BIOS Stands for Basic Input Output System, and is the internal software that initiates the booting process for a given PC. The BIOS itself holds all the default values for it's variable's.

BIOS is an Acronym for Basic Input/Output System, the built-in software that determines what a computer can do without accessing programs from a disk. On PCs, the BIOS contains all the code required to control the Keyboard, Display Adaptor, Disk Drives, External Ports, and a number of miscellaneous functions.

The BIOS is typically placed in a ROM chip that comes with the computer (it is often called a ROM BIOS). This ensures that the BIOS will always be available and will not be damaged by disk write failures, as might be the case with Magnetic, or other Non-Volatile Storage Mediums. It also makes it possible for a computer to completely boot itself, perform a self-diagnostic, and pass complete control of the PC over to an Operating System. Because RAM is faster than ROM, though, many computer manufacturers design systems so that the BIOS is copied from ROM to RAM each time the computer is booted. This is known as BIOS Shadowing.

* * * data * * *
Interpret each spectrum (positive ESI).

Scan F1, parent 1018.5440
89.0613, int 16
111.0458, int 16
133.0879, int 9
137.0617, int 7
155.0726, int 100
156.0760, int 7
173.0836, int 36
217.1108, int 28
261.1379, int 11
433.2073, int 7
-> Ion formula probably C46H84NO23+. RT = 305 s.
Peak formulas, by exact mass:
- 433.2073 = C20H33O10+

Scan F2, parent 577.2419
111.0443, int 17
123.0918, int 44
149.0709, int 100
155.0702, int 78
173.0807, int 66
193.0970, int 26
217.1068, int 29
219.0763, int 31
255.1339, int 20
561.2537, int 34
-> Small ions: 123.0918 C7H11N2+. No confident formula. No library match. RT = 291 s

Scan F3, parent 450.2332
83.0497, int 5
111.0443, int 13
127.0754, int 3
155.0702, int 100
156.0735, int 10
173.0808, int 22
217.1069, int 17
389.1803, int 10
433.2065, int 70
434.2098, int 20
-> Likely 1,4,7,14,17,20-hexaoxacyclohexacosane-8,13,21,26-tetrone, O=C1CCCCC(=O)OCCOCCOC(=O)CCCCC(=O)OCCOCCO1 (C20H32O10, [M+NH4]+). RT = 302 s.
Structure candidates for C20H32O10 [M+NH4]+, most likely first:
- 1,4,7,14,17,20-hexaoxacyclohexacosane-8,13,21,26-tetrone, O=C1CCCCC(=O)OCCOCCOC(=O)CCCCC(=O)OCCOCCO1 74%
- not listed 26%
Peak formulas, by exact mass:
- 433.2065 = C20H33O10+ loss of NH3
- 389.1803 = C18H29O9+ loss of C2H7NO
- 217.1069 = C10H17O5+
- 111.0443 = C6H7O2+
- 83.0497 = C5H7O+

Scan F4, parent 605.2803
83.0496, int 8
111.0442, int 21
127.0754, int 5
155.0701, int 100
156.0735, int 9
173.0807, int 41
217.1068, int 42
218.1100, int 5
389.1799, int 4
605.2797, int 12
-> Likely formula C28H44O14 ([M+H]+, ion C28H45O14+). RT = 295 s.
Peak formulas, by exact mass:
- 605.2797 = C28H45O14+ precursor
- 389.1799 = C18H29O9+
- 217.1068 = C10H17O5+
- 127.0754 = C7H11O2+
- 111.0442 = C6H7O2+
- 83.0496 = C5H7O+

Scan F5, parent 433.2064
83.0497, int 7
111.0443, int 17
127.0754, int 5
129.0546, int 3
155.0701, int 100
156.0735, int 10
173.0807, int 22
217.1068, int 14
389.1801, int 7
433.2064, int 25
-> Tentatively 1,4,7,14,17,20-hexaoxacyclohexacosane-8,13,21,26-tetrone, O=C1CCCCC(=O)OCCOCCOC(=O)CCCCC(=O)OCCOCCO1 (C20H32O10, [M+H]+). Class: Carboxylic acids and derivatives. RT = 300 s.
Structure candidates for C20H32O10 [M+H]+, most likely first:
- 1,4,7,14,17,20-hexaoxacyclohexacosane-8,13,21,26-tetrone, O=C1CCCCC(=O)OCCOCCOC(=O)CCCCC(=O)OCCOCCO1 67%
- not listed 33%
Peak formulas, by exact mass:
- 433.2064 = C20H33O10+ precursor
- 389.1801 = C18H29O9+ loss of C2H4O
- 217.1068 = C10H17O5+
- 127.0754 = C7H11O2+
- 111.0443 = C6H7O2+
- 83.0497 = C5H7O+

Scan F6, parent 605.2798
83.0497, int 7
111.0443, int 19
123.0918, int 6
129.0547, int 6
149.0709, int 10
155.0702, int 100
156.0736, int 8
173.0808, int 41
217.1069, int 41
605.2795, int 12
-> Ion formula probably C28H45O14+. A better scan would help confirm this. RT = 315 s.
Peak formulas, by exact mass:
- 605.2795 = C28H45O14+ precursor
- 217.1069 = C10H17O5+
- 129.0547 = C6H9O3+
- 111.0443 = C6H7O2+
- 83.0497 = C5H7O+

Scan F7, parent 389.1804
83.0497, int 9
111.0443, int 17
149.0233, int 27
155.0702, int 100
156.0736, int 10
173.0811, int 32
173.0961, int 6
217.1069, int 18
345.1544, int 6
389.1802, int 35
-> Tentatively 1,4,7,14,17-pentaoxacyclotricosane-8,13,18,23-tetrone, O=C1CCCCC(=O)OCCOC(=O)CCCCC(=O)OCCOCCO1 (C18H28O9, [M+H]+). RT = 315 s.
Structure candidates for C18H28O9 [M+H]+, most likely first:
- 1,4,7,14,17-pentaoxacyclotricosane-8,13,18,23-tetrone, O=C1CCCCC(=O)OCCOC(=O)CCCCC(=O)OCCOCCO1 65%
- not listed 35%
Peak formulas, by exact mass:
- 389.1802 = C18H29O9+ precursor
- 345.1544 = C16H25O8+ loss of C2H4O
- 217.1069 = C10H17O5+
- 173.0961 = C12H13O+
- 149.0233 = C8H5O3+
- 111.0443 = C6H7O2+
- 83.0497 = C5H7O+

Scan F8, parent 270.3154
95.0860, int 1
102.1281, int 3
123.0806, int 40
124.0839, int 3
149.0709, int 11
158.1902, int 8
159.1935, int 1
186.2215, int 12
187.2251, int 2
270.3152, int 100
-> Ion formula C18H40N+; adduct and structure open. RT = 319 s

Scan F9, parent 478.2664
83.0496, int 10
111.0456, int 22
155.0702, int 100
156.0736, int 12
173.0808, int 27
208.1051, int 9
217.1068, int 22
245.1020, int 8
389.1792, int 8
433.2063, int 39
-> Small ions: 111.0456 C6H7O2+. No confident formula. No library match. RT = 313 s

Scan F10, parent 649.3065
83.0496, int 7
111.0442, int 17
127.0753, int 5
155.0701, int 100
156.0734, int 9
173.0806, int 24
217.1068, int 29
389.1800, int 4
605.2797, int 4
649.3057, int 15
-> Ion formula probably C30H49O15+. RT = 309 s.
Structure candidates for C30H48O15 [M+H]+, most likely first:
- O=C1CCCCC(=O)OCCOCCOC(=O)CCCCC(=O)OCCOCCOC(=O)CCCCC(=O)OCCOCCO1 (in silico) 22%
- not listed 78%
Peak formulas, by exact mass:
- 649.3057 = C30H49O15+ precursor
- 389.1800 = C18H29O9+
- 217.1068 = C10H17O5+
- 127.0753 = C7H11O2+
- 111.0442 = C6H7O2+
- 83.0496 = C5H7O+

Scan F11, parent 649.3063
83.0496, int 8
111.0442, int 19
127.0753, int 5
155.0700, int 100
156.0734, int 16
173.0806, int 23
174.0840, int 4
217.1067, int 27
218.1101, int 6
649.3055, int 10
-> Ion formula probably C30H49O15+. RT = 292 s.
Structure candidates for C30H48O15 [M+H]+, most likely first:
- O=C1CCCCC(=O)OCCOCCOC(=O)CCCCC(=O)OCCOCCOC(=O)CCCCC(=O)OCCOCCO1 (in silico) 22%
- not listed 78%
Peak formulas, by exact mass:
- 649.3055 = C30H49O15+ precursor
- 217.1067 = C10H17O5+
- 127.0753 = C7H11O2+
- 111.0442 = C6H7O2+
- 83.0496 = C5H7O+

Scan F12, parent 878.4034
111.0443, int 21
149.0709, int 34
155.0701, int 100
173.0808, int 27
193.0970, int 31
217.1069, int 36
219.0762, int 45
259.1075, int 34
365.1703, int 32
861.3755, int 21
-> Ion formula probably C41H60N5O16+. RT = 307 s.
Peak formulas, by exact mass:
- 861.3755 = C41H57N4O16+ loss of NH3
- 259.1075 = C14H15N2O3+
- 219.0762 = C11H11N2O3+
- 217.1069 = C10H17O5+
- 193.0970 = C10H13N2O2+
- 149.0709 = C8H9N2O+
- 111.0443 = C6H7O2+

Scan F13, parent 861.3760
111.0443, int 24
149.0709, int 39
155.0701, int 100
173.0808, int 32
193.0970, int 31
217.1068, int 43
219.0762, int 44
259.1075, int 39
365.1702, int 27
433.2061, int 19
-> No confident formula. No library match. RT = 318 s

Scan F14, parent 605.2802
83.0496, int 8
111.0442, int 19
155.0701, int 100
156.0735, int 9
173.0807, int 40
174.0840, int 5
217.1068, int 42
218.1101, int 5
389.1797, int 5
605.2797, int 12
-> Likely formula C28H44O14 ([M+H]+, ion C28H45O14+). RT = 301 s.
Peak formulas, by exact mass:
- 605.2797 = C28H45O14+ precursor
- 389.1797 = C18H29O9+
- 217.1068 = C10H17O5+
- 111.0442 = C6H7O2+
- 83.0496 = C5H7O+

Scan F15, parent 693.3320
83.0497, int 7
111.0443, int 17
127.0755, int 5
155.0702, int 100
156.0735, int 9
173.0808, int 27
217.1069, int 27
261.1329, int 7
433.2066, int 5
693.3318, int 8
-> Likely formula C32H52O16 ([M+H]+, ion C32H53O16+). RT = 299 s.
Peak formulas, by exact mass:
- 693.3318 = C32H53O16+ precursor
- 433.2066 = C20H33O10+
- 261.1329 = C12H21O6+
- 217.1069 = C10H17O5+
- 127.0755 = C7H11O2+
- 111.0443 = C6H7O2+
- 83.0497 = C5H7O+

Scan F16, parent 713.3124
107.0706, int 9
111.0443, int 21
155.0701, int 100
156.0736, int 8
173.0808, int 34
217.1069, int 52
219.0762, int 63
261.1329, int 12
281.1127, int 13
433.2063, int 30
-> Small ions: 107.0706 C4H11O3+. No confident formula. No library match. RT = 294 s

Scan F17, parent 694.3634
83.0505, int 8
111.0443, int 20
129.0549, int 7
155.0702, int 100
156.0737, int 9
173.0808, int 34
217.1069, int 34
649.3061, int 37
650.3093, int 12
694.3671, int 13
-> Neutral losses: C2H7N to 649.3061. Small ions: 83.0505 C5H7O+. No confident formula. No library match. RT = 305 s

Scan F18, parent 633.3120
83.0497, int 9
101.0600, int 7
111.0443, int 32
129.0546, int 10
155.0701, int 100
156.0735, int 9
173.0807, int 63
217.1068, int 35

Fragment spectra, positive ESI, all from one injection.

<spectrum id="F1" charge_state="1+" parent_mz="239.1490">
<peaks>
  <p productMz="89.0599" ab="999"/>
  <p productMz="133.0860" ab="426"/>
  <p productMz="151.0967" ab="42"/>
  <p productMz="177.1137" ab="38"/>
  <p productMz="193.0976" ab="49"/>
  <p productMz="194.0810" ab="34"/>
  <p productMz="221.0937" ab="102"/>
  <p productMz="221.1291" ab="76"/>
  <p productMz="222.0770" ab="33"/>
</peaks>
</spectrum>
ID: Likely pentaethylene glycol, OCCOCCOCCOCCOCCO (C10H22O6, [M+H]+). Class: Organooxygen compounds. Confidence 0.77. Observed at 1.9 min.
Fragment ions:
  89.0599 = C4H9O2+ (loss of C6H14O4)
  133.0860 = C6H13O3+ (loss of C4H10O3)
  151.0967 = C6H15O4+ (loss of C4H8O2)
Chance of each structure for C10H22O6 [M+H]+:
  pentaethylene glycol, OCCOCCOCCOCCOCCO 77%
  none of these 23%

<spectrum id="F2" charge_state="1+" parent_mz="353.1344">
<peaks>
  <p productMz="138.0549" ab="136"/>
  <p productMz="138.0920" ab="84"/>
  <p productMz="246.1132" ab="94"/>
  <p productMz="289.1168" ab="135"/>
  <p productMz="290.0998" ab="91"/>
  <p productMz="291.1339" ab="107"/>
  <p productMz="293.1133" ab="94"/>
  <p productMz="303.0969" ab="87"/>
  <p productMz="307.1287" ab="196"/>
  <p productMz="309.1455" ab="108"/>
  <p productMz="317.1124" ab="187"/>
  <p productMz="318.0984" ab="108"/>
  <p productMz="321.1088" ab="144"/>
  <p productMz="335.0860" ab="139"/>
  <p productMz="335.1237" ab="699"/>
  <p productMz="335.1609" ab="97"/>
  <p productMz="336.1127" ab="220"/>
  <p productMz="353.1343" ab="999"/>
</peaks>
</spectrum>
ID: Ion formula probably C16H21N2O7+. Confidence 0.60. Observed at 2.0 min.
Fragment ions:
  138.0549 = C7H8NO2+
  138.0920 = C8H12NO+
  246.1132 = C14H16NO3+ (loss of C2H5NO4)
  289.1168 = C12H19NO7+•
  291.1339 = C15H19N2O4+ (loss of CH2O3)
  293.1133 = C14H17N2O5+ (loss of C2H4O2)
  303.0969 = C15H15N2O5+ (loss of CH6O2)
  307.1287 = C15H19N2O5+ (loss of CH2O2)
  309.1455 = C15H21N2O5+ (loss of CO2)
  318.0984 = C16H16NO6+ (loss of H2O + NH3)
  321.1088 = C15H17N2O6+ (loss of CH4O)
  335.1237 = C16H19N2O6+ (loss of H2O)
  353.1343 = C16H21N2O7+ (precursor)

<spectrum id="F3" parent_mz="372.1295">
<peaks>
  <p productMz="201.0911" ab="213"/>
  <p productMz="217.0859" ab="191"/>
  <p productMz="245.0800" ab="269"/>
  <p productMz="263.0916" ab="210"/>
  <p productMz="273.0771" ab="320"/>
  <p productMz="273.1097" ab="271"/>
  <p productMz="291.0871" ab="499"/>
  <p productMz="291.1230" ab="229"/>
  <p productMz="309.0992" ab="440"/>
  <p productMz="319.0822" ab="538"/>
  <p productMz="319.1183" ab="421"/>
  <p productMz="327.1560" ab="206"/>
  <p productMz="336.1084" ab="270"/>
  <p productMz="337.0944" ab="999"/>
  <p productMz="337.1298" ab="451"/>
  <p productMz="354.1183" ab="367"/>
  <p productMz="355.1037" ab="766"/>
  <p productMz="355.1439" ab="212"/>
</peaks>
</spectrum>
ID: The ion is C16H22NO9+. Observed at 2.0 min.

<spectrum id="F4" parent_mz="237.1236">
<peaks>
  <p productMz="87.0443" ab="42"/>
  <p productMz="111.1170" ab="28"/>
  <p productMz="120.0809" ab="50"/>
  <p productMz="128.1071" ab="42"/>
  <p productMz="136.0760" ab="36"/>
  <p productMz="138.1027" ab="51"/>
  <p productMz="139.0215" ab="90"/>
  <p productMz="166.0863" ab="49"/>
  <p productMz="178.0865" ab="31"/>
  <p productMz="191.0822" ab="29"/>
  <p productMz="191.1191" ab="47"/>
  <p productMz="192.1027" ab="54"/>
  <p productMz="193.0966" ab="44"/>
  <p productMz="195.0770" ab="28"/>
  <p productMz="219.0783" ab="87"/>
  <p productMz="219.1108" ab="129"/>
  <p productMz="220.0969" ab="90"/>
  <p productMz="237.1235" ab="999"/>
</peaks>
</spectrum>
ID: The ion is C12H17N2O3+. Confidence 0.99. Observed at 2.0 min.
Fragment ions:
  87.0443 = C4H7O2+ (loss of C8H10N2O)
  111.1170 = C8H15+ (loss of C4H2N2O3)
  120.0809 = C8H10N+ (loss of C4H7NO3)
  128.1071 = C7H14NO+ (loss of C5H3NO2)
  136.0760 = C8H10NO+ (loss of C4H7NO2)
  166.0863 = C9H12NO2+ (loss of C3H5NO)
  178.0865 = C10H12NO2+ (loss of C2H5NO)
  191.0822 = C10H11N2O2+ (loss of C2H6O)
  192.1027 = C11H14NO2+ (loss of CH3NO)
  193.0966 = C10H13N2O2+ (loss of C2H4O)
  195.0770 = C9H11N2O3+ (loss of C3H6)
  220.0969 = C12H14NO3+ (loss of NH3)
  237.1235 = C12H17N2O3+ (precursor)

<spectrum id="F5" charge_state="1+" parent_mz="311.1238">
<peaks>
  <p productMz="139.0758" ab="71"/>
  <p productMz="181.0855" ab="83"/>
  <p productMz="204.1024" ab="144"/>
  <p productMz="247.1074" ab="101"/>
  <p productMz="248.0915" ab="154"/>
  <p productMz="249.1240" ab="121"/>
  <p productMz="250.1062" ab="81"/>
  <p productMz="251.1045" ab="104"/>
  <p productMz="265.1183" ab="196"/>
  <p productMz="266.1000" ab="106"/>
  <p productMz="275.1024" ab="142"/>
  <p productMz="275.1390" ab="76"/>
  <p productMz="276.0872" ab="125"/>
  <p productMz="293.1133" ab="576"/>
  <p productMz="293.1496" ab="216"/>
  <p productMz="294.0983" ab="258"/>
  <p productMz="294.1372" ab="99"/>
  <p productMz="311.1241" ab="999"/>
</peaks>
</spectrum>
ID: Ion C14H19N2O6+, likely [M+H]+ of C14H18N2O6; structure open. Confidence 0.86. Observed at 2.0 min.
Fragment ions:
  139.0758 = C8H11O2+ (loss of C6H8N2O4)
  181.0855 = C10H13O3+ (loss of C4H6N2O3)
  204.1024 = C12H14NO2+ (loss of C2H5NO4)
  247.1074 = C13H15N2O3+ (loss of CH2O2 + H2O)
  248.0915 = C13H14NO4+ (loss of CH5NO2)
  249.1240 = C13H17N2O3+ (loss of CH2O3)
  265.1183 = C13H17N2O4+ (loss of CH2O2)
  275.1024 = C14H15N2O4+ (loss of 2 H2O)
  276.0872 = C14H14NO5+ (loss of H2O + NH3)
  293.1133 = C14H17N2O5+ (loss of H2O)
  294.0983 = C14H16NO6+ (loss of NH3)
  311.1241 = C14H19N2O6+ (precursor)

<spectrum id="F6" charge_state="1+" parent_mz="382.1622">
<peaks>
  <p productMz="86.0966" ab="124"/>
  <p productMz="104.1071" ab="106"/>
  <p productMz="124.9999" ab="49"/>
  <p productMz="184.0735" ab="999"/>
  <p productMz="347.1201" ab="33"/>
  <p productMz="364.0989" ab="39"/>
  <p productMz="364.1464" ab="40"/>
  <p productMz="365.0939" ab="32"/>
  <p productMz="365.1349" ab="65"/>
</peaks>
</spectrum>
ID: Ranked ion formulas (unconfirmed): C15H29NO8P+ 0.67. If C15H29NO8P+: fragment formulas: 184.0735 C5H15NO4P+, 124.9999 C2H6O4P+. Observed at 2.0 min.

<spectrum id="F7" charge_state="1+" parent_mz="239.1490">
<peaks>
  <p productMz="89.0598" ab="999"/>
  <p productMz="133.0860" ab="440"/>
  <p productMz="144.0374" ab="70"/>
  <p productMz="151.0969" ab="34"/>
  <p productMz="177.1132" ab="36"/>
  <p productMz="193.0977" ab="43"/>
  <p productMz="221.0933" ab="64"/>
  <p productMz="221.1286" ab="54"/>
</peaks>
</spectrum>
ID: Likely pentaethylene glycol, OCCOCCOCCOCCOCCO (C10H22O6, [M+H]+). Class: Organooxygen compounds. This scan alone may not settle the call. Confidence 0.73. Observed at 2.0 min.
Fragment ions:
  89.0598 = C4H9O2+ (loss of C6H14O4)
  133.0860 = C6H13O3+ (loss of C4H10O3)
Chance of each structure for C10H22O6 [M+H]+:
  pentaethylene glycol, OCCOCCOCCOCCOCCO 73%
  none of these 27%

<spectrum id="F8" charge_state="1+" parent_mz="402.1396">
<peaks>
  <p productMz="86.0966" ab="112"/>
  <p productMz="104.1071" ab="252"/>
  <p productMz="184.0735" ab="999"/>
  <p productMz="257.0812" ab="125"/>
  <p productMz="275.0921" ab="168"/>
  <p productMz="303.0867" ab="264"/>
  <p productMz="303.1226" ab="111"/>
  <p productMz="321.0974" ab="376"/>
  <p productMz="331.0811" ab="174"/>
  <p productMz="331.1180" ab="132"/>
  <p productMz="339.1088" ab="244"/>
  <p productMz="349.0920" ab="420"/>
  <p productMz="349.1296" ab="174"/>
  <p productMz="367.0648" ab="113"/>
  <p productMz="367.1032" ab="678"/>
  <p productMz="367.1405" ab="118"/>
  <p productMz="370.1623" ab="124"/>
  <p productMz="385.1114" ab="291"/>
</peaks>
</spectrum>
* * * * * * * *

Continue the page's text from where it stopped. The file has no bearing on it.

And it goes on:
Most new PCs have a Flash BIOS, which means that the BIOS has been recorded on a flash memory chip, which can be updated if necessary. It is normally housed on an EEPROM Chip, which can be erased, and written only when specifically programmed to do so by a specific application, normally used when the system is booted from a Floppy Disk, without the main Operating System loaded, which might interfere with the Flash operation.

The PC BIOS is fairly standardized, so all PCs are similar at this level (although there are different BIOS versions). Additional DOS functions are usually added through software modules. This means you can upgrade to a newer version of DOS without changing the BIOS.

A PC BIOS that can handle Plug and Play (PnP) devices is known as a PnP BIOS, or a PnP-aware BIOS. These BIOSes are always implemented with flash memory rather than ROM.

User-Configurable BIOS settings (Such as IRQ Maps, time, date, hard drive details, etc.) are stored in the CMOS. The BIOS itself holds all the default values for it's variable's, so when the CMOS is cleared, default values are automatically loaded.